The word “partnership” somewhat obscures just who is joining hands in collaboration: bank CEOs such as JP Morgan Chase’s Jamie Dimon and Goldman Sachs’s CEO Lloyd Blankfein, private equity and hedge fund managers such as Henry Kravis and John Paulson, News Corporation CEO Rupert Murdoch, American Express CEO Kenneth Chenault, and other members of New York City’s monied elite. Founded by David Rockefeller in 1979, the Partnership for New York City’s board is largely drawn from Wall Street and is packed with billionaires, including 11 members from Forbes’ 400 Richest Americans list for 2010. Despite cultivating an image as a sort of good-government group, the Partnership has been a reliable guardian of corporate interests, on issues from paid sick leave for workers to tax cuts for the rich.
Also credited in founding the Committee to Save New York are the Business Council of New York State and its CEO, Ken Adams. The Business Council brings together business interests from both New York City and upstate. Governor Cuomo has since nominated Adams as CEO of the Empire State Development Corp., the state’s economic development arm, further illustrating the close ties between the governor and the Committee. The Business Council’s acting head, Heather Briccetti, has since replaced Adams on the Committee’s board.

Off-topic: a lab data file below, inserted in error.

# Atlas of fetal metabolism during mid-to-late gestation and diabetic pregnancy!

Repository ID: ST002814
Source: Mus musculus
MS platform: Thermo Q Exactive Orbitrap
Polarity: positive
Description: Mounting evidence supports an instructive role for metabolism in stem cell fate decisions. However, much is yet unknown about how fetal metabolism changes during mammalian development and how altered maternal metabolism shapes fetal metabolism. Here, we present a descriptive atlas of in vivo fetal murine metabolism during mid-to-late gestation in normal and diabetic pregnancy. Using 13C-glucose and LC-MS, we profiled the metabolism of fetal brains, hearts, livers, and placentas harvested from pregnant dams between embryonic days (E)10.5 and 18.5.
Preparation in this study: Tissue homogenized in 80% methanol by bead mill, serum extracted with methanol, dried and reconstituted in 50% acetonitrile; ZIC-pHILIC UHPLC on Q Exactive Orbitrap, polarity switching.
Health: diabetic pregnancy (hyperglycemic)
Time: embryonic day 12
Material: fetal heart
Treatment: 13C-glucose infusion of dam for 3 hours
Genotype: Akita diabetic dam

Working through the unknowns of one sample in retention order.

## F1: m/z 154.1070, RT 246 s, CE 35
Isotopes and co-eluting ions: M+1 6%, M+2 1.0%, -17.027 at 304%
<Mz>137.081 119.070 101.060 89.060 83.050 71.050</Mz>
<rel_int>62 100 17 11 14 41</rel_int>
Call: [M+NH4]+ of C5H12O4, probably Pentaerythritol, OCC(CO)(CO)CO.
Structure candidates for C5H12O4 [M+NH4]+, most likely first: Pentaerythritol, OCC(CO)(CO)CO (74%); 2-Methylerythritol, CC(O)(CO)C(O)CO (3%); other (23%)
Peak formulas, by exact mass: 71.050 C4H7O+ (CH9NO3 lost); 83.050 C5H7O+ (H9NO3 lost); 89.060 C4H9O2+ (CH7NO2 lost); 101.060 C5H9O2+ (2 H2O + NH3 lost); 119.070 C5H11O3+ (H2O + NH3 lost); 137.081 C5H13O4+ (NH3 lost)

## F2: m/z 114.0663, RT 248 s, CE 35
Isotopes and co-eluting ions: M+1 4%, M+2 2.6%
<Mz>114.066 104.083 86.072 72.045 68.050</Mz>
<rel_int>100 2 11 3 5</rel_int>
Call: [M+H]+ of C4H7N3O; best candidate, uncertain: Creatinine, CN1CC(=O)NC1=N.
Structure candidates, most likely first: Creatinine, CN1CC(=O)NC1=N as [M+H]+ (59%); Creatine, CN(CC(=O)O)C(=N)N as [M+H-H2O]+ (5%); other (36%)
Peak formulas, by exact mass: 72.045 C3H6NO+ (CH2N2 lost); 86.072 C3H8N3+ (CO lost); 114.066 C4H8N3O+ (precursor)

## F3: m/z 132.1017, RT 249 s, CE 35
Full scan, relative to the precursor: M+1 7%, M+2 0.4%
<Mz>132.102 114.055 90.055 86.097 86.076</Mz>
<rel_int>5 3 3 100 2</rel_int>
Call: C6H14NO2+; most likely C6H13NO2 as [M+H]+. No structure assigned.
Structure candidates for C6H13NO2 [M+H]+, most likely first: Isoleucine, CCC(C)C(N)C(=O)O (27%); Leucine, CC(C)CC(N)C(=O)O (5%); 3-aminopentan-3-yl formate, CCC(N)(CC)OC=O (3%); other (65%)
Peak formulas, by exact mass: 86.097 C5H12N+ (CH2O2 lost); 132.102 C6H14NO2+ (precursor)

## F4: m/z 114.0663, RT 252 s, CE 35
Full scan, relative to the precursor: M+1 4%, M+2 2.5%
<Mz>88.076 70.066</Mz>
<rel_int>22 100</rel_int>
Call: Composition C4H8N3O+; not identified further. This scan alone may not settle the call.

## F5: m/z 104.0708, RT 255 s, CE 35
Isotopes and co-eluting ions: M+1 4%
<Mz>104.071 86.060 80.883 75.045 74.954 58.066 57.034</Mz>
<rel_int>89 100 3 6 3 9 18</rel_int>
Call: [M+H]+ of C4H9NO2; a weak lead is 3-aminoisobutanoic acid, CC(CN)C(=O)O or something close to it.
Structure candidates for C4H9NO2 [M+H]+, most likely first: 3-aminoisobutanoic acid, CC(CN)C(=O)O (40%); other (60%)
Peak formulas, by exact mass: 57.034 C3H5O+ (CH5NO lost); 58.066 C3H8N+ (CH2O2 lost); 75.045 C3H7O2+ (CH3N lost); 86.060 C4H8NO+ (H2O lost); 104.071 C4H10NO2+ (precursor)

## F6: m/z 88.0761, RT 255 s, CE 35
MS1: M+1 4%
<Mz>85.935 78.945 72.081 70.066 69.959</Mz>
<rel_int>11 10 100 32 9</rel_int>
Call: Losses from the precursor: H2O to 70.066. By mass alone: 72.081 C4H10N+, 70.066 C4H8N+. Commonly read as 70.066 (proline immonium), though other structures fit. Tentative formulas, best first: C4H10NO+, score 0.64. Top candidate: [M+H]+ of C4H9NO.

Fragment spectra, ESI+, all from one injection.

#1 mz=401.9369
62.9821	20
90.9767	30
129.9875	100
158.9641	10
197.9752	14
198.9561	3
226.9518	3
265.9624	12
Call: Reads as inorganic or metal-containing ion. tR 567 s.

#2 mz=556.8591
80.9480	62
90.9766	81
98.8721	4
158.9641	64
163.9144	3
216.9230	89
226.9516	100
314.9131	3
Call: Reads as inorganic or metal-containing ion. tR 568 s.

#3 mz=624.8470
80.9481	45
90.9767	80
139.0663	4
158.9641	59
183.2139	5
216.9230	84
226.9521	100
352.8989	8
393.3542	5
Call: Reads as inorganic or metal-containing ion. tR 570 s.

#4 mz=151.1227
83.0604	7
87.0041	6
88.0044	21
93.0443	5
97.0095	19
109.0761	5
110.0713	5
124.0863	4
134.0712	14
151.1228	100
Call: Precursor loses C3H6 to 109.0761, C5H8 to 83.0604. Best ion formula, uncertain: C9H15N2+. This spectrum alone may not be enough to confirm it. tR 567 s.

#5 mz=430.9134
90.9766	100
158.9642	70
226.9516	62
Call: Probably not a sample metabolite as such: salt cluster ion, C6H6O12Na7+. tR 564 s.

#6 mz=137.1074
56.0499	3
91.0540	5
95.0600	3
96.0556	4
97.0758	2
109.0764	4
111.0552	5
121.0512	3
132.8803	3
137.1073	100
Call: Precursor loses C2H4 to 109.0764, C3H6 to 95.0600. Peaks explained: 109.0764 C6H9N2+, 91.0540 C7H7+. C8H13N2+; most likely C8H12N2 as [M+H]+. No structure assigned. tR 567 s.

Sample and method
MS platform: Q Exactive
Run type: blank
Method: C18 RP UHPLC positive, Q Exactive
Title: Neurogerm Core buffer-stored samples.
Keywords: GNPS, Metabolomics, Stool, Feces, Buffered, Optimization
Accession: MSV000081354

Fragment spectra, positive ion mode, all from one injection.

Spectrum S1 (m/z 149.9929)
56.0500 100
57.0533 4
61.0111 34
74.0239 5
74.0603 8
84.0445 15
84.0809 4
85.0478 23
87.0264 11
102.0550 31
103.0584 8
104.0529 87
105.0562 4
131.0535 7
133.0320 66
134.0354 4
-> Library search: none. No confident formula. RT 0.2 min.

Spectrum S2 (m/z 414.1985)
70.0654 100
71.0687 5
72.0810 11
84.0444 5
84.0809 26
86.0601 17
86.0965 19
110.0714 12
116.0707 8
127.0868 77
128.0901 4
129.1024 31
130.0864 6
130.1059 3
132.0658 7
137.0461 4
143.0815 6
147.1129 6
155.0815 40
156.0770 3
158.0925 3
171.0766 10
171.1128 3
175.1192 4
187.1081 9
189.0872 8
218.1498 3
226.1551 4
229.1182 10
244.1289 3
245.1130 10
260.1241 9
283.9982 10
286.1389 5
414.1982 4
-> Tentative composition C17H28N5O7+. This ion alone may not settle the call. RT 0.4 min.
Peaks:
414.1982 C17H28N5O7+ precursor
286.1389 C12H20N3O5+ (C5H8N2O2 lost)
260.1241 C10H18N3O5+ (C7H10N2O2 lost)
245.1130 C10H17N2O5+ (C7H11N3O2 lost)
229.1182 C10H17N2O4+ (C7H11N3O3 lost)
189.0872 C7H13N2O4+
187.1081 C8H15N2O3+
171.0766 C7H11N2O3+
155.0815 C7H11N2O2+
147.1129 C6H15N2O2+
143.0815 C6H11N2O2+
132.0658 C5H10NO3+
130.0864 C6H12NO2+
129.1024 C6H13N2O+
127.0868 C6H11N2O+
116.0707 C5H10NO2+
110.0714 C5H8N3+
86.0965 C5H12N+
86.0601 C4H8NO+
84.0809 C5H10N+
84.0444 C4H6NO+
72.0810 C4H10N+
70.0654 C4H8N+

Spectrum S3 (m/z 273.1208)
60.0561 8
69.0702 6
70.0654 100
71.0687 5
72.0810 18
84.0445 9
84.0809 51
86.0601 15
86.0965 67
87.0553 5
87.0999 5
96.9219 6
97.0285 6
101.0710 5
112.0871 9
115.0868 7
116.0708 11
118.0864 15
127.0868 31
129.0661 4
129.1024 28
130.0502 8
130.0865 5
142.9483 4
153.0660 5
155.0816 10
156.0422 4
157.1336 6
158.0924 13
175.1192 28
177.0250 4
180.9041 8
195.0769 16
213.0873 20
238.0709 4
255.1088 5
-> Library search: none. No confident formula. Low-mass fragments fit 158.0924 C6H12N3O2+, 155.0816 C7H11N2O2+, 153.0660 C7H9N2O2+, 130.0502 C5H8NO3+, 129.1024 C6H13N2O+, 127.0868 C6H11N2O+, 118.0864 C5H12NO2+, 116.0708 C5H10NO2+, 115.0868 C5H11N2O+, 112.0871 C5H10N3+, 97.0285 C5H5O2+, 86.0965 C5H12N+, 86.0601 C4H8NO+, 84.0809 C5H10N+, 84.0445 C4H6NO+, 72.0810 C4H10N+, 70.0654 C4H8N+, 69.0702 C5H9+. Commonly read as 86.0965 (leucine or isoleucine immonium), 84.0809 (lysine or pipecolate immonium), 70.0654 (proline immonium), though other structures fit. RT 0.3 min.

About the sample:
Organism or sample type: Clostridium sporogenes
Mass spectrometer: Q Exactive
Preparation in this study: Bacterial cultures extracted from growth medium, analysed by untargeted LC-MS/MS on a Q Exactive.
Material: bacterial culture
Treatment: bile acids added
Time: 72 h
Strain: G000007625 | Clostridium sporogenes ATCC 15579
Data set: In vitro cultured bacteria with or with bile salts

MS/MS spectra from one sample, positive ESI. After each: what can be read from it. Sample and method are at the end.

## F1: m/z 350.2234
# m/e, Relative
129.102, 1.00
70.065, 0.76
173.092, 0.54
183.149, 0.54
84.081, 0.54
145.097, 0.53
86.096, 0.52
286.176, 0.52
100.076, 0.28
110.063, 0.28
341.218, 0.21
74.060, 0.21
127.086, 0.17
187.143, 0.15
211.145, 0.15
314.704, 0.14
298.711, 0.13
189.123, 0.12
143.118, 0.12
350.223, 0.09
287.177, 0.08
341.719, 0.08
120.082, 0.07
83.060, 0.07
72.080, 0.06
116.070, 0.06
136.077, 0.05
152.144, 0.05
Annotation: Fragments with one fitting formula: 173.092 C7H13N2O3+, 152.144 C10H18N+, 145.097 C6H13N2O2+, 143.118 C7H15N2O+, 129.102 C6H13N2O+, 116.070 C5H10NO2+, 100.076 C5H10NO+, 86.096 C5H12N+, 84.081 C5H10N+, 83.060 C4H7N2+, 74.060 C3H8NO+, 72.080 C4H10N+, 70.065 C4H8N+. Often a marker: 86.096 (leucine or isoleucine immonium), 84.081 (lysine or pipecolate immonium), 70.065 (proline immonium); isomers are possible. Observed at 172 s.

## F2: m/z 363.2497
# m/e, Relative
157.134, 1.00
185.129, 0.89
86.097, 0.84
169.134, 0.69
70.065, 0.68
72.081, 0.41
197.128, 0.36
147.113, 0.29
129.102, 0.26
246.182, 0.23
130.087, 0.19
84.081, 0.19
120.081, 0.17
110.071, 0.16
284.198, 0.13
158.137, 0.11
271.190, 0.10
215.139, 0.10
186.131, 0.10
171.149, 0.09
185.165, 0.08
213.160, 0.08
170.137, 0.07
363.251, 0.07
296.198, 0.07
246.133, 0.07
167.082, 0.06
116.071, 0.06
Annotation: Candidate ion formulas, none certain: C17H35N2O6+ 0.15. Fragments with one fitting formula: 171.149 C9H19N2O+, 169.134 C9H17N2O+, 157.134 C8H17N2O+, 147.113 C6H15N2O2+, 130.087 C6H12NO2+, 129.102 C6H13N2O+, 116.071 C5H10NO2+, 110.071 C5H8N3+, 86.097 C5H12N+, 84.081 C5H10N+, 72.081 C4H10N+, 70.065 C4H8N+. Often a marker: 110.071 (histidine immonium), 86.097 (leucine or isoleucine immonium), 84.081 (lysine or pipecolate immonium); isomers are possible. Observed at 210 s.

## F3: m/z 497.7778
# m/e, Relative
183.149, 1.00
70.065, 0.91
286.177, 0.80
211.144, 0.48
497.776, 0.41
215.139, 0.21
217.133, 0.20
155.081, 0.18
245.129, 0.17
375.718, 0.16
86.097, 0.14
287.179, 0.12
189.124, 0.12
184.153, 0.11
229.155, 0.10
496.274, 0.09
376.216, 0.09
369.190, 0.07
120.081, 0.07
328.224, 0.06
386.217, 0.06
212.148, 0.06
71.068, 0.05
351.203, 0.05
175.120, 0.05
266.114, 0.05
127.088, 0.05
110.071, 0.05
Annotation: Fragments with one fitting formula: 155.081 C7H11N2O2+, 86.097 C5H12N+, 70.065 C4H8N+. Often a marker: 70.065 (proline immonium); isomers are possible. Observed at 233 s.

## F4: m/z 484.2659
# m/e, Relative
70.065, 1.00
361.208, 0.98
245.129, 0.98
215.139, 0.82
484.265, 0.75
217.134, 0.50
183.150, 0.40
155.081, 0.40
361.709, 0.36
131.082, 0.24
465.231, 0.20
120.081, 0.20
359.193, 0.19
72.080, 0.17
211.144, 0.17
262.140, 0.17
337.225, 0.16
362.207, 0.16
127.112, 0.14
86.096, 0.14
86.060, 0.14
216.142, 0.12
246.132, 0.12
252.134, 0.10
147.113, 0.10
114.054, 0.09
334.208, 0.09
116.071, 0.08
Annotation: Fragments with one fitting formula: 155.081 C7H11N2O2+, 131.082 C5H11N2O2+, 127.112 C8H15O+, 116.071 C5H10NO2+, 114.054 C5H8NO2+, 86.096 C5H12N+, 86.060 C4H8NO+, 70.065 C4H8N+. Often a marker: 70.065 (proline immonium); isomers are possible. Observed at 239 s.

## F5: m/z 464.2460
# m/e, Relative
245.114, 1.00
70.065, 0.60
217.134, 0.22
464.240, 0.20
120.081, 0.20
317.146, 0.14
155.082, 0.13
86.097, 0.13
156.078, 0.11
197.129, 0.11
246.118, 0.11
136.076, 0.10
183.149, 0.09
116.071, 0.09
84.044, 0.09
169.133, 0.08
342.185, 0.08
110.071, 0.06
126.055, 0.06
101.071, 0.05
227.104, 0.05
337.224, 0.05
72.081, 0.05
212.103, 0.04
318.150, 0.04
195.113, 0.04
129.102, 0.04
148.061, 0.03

One early member of the Committee’s board, Citigroup Chairman Richard Parsons, resigned in the wake of union pressure. The New York Times reported that at least one public-employee union had informed Parsons that if he remained on the board, unions would mount a publicity campaign contrasting the billions Citigroup received in bailout money with Cuomo’s proposed cuts in services and worker benefits, a scenario the Times described as “a public relations nightmare.”